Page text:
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In 1776, an elite group of soldiers were handpicked to serve as George Washington’s bodyguards. Washington trusted them; relied on them. But unbeknownst to Washington, some of them were part of a treasonous plan. In the months leading up to the Revolutionary War, these traitorous soldiers, along with the Governor of New York William Tryon and Mayor David Mathews, launched In 1776, an elite group of soldiers were handpicked to serve as George Washington’s bodyguards. Washington trusted them; relied on them. But unbeknownst to Washington, some of them were part of a treasonous plan. In the months leading up to the Revolutionary War, these traitorous soldiers, along with the Governor of New York William Tryon and Mayor David Mathews, launched a deadly plot against the most important member of the military: George Washington himself. This is the story of the secret plot and how it was revealed. It is a story of leaders, liars, counterfeiters, and jailhouse confessors. It also shows just how hard the battle was for George Washington—and how close America was to losing the Revolutionary War. Taking place during the most critical period of our nation’s birth, The First Conspiracy tells a remarkable and previously untold piece of American history that not only reveals George Washington’s character, but also illuminates the origins of America’s counterintelligence movement that led to the modern day CIA.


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In 1776, an elite group of soldiers were handpicked to serve as George Washington’s bodyguards. Washington trusted them; relied on them. But unbeknownst to Washington, some of them were part of a treasonous plan. In the months leading up to the Revolutionary War, these traitorous soldiers, along with the Governor of New York William Tryon and Mayor David Mathews, launched In 1776, an elite group of soldiers were handpicked to serve as George Washington’s bodyguards. Washington trusted them; relied on them. But unbeknownst to Washington, some of them were part of a treasonous plan. In the months leading up to the Revolutionary War, these traitorous soldiers, along with the Governor of New York William Tryon and Mayor David Mathews, launched a deadly plot against the most important member of the military: George Washington himself. This is the story of the secret plot and how it was revealed. It is a story of leaders, liars, counterfeiters, and jailhouse confessors. It also shows just how hard the battle was for George Washington—and how close America was to losing the Revolutionary War. Taking place during the most critical period of our nation’s birth, The First Conspiracy tells a remarkable and previously untold piece of American history that not only reveals George Washington’s character, but also illuminates the origins of America’s counterintelligence movement that led to the modern day CIA.

30 review for The First Conspiracy: The Secret Plot to Kill George Washington

  1. 5 out of 5

    Brad Meltzer

    Loved it. Duh.

  2. 4 out of 5

    Stephanie Hall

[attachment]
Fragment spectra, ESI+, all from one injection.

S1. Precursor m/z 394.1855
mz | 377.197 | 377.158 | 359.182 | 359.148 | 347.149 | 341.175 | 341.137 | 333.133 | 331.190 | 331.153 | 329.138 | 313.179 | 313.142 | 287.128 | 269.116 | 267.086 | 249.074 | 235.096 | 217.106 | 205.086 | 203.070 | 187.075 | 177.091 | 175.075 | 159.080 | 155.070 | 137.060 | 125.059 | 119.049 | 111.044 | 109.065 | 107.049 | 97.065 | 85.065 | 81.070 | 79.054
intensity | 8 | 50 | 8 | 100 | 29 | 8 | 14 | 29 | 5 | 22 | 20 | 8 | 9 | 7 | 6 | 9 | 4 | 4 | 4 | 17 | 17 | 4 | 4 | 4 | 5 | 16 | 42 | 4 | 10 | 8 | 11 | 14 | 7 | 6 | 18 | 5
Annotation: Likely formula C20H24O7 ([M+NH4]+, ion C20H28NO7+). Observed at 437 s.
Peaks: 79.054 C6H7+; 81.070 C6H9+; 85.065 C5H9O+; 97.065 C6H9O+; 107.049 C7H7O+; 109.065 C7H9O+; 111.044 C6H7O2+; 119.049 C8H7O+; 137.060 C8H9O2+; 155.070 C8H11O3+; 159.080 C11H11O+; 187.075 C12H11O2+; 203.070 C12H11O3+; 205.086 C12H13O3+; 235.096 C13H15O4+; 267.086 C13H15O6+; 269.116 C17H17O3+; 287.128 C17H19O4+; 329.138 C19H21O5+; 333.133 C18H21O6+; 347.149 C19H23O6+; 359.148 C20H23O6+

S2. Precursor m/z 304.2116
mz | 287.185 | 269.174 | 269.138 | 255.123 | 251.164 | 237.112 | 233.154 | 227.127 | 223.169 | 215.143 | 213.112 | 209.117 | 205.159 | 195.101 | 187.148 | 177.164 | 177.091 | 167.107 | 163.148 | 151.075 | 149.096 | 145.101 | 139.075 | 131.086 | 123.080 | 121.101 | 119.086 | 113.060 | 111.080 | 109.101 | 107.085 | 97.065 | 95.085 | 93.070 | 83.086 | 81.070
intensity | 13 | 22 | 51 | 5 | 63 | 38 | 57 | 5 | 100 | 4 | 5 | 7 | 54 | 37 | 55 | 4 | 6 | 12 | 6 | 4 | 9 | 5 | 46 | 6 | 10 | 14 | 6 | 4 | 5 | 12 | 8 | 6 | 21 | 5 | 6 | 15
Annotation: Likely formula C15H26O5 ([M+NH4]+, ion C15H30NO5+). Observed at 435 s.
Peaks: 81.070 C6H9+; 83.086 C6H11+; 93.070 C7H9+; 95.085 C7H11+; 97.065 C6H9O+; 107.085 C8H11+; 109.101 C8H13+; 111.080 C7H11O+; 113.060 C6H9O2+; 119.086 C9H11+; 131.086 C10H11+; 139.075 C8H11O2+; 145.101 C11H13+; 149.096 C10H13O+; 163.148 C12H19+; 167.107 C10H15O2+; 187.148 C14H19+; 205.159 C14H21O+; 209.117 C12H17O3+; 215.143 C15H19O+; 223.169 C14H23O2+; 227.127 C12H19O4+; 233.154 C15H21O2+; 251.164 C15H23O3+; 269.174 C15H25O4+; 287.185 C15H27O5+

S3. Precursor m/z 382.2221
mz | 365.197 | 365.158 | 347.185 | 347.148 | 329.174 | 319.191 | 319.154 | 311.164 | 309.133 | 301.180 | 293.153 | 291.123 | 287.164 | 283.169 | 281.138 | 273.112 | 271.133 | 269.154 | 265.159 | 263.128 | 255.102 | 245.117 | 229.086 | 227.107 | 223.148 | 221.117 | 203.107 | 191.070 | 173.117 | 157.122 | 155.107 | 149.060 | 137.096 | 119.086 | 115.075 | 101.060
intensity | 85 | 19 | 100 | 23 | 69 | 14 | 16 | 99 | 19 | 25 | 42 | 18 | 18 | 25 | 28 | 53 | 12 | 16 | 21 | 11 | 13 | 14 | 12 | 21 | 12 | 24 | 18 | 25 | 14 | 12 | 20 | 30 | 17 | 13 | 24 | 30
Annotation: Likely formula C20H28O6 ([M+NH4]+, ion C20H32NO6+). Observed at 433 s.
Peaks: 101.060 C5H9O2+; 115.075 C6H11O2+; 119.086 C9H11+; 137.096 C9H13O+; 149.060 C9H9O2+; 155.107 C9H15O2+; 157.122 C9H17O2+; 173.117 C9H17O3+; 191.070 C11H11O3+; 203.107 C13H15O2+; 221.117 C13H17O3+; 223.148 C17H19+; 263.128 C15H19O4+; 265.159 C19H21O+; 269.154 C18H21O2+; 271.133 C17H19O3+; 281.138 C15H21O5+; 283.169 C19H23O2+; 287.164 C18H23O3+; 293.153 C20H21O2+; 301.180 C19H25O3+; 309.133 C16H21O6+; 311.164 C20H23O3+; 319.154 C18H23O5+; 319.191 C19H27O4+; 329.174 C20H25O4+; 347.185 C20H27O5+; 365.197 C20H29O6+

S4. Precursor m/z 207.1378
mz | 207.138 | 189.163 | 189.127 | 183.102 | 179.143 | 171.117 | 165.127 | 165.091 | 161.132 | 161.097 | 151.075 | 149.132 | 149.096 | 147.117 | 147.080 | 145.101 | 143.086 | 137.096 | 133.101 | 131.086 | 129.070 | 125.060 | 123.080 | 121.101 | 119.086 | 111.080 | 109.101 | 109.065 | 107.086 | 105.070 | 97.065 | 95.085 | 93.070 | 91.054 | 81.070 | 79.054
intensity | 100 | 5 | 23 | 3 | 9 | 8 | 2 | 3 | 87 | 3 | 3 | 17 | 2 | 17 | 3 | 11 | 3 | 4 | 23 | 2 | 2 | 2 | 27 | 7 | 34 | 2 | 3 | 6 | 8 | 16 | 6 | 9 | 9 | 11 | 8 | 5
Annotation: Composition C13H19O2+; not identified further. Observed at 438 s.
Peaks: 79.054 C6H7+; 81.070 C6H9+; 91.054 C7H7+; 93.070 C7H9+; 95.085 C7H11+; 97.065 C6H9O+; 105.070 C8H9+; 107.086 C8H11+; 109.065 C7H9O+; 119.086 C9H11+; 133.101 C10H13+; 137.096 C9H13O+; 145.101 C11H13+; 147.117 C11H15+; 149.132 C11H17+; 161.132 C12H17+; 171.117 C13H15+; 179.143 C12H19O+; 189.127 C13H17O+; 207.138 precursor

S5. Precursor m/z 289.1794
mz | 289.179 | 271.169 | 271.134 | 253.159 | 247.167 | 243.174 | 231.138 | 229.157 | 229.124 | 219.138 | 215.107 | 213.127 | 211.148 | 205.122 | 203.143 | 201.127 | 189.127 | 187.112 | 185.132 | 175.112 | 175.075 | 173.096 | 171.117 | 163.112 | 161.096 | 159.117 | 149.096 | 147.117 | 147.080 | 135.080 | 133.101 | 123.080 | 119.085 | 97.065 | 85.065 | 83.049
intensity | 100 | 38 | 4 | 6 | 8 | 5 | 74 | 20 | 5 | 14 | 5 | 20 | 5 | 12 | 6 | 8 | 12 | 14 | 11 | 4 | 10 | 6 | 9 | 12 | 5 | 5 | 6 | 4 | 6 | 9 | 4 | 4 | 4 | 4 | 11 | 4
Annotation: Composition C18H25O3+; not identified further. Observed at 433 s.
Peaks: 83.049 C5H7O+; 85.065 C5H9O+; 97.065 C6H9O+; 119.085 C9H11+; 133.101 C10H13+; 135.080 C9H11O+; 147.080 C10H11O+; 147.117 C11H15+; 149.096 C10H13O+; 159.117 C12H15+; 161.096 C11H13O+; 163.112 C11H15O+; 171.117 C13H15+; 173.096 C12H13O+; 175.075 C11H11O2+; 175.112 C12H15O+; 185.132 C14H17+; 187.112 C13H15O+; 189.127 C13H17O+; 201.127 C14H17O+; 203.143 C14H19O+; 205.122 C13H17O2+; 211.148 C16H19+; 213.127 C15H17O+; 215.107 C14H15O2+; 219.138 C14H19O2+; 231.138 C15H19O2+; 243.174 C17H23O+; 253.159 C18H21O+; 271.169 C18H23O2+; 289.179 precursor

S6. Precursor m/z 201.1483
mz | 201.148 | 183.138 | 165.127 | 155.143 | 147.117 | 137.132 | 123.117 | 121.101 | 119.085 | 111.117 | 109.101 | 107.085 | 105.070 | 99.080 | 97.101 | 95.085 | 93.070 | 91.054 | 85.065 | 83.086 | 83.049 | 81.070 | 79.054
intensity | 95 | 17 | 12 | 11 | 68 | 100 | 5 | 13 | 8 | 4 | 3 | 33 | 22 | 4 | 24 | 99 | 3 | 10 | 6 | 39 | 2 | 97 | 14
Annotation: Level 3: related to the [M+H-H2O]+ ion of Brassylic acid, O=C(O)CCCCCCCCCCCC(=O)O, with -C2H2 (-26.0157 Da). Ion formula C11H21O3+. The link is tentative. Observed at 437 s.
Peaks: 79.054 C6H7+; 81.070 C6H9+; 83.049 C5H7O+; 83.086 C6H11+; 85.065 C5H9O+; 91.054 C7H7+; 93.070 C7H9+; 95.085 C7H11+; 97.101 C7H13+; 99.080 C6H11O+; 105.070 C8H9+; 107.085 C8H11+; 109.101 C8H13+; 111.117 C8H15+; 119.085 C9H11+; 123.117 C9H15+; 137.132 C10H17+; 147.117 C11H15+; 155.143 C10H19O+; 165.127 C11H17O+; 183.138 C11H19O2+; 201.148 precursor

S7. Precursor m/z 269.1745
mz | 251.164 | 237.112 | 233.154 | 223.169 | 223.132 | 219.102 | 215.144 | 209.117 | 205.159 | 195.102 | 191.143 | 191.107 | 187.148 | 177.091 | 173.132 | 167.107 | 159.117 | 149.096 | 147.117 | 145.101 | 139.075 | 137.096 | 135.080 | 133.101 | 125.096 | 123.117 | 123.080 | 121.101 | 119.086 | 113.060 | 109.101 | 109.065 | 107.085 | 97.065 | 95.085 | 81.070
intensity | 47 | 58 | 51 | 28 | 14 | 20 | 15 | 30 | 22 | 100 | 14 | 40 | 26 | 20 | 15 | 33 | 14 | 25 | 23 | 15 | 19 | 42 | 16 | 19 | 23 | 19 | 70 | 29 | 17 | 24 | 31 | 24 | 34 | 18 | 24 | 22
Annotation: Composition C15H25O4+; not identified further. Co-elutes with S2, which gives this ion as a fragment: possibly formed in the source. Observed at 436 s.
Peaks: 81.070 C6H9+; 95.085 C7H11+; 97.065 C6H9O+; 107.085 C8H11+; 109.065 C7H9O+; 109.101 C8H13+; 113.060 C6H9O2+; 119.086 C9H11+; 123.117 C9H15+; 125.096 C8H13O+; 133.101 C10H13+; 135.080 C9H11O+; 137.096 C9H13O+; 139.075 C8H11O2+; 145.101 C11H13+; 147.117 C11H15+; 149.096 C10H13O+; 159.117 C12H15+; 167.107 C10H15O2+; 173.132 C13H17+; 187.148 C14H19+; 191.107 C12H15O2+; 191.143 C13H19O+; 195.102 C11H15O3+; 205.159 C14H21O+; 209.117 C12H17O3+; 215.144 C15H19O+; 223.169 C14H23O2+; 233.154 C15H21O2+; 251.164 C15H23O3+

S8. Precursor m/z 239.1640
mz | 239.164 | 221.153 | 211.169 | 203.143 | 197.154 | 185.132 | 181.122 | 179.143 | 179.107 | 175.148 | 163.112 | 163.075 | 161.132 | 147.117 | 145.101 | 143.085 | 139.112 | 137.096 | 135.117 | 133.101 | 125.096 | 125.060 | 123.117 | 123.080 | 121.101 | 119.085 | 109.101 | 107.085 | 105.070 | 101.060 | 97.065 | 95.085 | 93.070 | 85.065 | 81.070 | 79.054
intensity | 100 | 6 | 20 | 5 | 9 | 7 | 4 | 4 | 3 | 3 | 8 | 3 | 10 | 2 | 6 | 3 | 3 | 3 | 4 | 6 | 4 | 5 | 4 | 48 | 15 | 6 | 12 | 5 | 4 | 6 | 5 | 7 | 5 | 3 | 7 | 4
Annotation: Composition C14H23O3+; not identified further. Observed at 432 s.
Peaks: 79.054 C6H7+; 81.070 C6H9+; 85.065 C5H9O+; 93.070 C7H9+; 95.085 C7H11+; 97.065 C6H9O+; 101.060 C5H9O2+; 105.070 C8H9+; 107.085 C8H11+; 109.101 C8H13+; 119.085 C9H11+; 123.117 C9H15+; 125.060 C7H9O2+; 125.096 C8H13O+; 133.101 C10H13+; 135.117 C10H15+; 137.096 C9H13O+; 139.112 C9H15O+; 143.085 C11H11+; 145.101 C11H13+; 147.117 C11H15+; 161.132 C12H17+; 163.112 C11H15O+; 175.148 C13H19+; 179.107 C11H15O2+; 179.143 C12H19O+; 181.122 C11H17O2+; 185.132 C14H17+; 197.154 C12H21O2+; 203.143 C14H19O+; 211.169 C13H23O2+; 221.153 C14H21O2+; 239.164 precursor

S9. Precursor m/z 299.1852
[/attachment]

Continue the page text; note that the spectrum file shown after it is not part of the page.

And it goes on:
ARC sent to me by Flatiron Books. Actually did not finish this, but it is the end of the year and I can't bring myself to continue reading a book that is so hard for me to read without throwing it down every page or so in frustration. I will say, I'm still very interesting in the subject. The writing style of Meltzer and Mensch just DID NOT work for me at all. Let's talk about why I stopped reading this at page 81. 1. Is this book seriously marketed for adults???? Because so much of it was dumbed ARC sent to me by Flatiron Books. Actually did not finish this, but it is the end of the year and I can't bring myself to continue reading a book that is so hard for me to read without throwing it down every page or so in frustration. I will say, I'm still very interesting in the subject. The writing style of Meltzer and Mensch just DID NOT work for me at all. Let's talk about why I stopped reading this at page 81. 1. Is this book seriously marketed for adults???? Because so much of it was dumbed down. In just the 80 pages I read, the word "loyalist" was defined three separate times. The authors also defined what a "woman of ill repute" was. The final thing that made me put down this book was the authors quoting a colonial sailor and then immediately "translating" the quote, even though it was perfectly understandable the first time we read it. The entire (short) time I was reading this book, I felt as though the authors thought I was too stupid to understand basic English words and phrases. 2. It read too much like a novel. I'm all for making nonfiction less dry and more accessible to wider audiences, but this tried way too hard. "Cliffhanger" sentences and sensationalized ways of phrasing facts that are pretty common knowledge was just absurd. It really only served as a distraction and, after awhile, seemed really cheesy. Also, spoiler alert, we already know George Washington doesn't die so trying to build the suspense seems pointless. 3. Too many italicized words. It was ridiculous and totally unnecessary. And some of them were only italicized because they were outdated words that needed defining. I felt like there would be a vocab quiz at the end of the chapter when I read them. 4. I hated that it was told in present tense. That is just an awful tactic for, once again, trying to increase tension but was really just annoying. Which brings me to the fact that the book also jumped back and forward in time frequently. So not only does using the present tense really not make sense, the time jumping was another failed tactic to increase tension. Maybe I'll pick this up again next year. Or maybe I'll just do some Googling to find out the details of the assassination plot without suffering through almost 400 pages of nonsense.